“What I’m about to preach, you will never remember.
What you have just seen, you will never forget.”
Author unknown

Biblical Christianity maintains that there is content to the Christian message – we call this truth.  The truth of the Gospel is that people have willfully rebelled against God and deserve eternal judgment.  As such, the God of love, grace and mercy sent the God-Man, Jesus Christ, to suffer and die for our sins in order that we would not have to suffer for them ourselves.  Jesus miraculously rose from the dead in triumph over death.  A person can be saved only through faith in Christ.  Conversely, one cannot be saved apart from Christ.  No amount of religiosity will cut it.  It is upon this truth that the gift of eternal life rests.

At the same time, the New Testament instructs the Christian to approach the presentation of the Gospel with the qualities of “gentleness” and “respect”.  Peter teaches:

…but in your hearts honor Christ the Lord as holy, always being prepared to make a defense to anyone who asks you for a reason for the hope that is in you; yet do it with gentleness and respect. (1 Peter 3:15)

We are to avoid rudeness and arrogance and instead gently and respectfully preach our hope.  These words are not just internal qualities that an apologist (defender) can possess but fail to manifest.  They are external in nature and must be evident in our approach to defending the Good News of Christ.  To fail expressing them is to fail as a Defender!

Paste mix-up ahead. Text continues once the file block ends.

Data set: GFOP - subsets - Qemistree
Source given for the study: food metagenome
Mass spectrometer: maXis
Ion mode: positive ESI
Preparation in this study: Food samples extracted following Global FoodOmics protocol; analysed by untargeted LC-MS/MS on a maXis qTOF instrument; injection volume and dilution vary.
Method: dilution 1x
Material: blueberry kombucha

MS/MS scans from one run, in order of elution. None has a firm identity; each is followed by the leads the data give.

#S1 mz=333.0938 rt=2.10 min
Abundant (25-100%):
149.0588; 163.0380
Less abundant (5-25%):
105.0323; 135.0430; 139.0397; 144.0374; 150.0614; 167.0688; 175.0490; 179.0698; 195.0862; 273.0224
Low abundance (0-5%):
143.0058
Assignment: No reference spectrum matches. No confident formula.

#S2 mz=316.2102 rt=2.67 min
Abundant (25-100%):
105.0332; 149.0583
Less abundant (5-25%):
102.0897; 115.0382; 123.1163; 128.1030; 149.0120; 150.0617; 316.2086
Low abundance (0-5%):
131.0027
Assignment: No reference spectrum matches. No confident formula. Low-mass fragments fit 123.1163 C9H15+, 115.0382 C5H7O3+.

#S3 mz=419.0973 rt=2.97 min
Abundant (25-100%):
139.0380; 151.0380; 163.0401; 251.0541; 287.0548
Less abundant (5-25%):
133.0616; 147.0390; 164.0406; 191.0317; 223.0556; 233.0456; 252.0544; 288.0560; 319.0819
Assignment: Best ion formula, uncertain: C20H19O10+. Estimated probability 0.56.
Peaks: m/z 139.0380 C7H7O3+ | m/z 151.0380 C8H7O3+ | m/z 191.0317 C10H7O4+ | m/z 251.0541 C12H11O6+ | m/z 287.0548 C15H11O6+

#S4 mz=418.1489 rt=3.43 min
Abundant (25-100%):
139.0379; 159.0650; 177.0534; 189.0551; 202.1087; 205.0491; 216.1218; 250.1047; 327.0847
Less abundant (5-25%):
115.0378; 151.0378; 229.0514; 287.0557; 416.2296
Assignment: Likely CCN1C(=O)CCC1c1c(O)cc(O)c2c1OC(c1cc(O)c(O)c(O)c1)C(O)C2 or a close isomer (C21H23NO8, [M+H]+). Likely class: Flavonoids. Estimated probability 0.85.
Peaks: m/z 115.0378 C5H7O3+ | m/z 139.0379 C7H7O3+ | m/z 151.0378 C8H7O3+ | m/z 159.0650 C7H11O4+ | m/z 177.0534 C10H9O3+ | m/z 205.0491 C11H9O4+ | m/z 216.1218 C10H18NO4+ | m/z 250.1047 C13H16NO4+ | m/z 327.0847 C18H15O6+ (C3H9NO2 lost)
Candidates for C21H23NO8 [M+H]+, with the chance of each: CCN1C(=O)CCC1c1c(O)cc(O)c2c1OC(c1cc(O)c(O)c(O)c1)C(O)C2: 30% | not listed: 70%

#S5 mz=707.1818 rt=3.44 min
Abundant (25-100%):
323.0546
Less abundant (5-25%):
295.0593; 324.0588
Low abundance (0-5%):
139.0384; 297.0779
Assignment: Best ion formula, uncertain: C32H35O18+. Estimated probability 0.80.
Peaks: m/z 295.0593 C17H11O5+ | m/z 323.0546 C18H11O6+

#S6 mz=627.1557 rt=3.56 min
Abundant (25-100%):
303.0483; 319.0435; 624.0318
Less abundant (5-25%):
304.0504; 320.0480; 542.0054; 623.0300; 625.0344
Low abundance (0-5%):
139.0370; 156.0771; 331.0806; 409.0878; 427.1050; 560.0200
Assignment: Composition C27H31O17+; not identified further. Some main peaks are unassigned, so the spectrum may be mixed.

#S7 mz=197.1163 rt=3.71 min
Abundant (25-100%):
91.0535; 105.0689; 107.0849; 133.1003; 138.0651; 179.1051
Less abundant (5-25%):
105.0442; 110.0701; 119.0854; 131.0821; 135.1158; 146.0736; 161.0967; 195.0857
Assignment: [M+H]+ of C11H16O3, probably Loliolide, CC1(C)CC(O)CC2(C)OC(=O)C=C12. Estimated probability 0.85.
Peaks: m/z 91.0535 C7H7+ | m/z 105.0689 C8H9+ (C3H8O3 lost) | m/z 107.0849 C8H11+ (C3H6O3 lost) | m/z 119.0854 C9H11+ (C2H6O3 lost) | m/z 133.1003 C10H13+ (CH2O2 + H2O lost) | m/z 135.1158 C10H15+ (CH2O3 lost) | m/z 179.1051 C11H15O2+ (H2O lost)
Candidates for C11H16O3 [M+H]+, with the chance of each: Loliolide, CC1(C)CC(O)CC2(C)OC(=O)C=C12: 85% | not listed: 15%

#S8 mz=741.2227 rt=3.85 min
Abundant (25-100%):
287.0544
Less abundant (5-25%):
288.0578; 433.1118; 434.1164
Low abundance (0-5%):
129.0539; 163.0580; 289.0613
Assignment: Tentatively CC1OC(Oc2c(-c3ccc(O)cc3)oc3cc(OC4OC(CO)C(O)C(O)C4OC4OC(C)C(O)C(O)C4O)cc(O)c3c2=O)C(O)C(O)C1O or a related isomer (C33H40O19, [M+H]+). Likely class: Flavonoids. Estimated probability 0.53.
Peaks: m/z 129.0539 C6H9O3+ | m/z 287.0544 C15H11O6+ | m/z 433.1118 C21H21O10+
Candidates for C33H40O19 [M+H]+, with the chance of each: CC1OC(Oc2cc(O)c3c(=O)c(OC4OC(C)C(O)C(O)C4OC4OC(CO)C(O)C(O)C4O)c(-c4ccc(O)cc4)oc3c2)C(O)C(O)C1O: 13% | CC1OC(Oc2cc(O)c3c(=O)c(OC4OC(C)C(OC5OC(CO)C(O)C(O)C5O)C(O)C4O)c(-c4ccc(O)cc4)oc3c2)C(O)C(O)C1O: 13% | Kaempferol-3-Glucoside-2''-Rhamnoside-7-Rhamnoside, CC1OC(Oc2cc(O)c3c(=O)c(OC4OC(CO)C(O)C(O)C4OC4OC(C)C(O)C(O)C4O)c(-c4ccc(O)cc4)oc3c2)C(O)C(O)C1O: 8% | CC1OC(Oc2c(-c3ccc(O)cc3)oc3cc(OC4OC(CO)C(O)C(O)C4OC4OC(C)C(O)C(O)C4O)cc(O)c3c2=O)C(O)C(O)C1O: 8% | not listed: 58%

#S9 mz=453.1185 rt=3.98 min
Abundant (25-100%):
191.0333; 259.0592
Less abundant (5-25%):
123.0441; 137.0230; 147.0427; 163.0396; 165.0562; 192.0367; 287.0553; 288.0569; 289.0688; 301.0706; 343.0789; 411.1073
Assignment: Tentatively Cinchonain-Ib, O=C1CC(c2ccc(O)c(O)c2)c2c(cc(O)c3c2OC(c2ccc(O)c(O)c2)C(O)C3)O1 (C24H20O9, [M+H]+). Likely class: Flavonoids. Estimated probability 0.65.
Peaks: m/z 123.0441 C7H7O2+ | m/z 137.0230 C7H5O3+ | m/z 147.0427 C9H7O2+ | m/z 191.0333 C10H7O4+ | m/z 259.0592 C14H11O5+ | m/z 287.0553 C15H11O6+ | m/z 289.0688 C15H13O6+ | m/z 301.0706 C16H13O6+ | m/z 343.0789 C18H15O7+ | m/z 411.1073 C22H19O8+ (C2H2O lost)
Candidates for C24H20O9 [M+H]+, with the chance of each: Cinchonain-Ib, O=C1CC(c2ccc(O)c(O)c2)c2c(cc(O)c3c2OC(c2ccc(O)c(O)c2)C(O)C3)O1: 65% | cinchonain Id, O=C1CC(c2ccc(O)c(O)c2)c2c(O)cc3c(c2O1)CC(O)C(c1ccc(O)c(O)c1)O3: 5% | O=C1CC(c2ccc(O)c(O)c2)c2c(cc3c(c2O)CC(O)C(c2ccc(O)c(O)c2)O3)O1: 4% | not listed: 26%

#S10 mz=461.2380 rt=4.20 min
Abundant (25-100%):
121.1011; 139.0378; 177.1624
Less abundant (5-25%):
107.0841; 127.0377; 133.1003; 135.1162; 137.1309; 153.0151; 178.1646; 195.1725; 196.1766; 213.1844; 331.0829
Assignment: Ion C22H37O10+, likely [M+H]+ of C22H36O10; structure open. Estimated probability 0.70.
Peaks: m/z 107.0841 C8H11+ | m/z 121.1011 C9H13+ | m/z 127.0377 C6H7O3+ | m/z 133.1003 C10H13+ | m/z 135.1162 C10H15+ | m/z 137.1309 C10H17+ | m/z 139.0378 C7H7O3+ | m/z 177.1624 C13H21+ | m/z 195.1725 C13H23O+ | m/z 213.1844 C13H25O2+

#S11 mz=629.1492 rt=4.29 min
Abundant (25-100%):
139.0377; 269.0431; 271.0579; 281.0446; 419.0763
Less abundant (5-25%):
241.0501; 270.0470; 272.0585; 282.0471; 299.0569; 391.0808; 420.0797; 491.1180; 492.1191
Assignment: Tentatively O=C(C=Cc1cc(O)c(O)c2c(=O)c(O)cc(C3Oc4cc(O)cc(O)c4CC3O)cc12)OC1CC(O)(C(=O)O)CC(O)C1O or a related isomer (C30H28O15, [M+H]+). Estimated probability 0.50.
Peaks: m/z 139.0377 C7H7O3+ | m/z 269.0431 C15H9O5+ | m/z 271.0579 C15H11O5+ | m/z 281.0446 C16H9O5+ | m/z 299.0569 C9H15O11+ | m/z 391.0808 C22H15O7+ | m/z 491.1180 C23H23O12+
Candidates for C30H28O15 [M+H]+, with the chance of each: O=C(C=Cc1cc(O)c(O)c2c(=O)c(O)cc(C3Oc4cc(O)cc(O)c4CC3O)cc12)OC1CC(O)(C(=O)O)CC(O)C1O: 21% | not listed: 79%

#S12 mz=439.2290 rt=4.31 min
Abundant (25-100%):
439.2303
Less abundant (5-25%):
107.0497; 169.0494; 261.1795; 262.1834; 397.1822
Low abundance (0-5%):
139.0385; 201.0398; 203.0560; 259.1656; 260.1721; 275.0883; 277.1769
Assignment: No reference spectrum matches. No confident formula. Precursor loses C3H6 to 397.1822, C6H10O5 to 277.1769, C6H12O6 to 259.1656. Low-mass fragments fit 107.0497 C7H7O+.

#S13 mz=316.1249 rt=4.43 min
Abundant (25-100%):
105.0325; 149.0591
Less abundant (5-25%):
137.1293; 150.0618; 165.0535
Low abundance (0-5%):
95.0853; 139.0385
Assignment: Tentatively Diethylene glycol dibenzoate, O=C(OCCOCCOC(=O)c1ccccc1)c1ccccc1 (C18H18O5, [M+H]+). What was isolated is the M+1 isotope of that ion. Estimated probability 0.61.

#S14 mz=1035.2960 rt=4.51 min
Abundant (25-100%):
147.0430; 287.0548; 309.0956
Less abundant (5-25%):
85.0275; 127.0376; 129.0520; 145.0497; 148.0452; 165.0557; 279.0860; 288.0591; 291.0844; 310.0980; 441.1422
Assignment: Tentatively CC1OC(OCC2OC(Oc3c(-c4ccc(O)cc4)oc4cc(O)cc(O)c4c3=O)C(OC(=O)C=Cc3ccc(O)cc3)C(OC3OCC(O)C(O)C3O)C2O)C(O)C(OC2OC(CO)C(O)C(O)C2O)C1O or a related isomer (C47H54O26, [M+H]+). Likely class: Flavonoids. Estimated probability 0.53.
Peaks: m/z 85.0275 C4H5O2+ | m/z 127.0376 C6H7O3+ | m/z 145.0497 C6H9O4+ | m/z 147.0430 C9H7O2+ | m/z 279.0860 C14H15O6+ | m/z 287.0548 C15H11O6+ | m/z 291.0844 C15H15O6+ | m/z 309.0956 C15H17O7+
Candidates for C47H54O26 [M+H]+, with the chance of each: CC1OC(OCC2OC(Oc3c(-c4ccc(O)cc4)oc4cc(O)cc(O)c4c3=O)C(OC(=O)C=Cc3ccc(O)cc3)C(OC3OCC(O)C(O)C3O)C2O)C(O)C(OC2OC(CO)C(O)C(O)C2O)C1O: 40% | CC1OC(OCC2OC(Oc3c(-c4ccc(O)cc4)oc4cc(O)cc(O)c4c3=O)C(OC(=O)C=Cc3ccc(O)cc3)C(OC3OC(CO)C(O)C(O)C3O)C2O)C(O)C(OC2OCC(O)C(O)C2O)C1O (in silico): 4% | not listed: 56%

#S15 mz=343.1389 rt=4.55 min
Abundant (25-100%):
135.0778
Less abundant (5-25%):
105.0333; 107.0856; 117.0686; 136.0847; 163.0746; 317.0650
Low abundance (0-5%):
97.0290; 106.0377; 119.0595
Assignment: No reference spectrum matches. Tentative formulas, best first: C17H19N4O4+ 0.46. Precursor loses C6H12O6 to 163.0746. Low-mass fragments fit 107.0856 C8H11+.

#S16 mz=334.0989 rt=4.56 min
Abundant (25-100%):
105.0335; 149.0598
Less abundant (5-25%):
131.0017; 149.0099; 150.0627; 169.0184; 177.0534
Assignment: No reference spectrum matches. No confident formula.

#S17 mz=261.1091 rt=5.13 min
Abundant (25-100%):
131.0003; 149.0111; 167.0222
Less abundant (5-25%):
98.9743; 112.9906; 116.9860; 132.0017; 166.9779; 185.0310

Sadly, I must admit that there have been times when I have dropped the ball in this area.  In an impassioned plea for truth – for making a defense – I have become frustrated, angered or tactless.  Perhaps you can relate.  Incessant attacks upon the content of the Gospel often foster regrettable carelessness in our approach and delivery.  Yet to truly obey the Christian calling, we must learn to sacrifice neither content nor the approach in our delivery.

 If I proclaim God’s love in an unloving way or his grace in an ungracious way or his mercy in an unmerciful way, I run the risk of obscuring the content.  

Sure, God can bypass these foibles and still win souls to Himself, but we must also hold in tension the command to do all things necessary as Defenders to win some to Jesus—and that includes taking an interest in our approach as well as the content of the Good News. Here’s what that might look like practically:

  • choosing to remain calm no matter how resistant your audience is.
  • respectfully listening to the other point of view and even agreeing where appropriate.
  • avoiding attacks on your audience through generalizations or unprovable accusations.
  • speaking freely of your own sin and lostness apart from the Gospel.
  • offering to pray for your opponent.
  • keeping the conversation going, even if little progress was made early on, thereby showing a persistent commitment to the person and not just the argument.

We all know that good intentions are one thing, but the way we deliver the message often wins the day!  So go ahead and robustly share the reason for your hope with the spiritually lost, but bring along plenty of disarming gentleness and a respect that shows them how much they’re loved.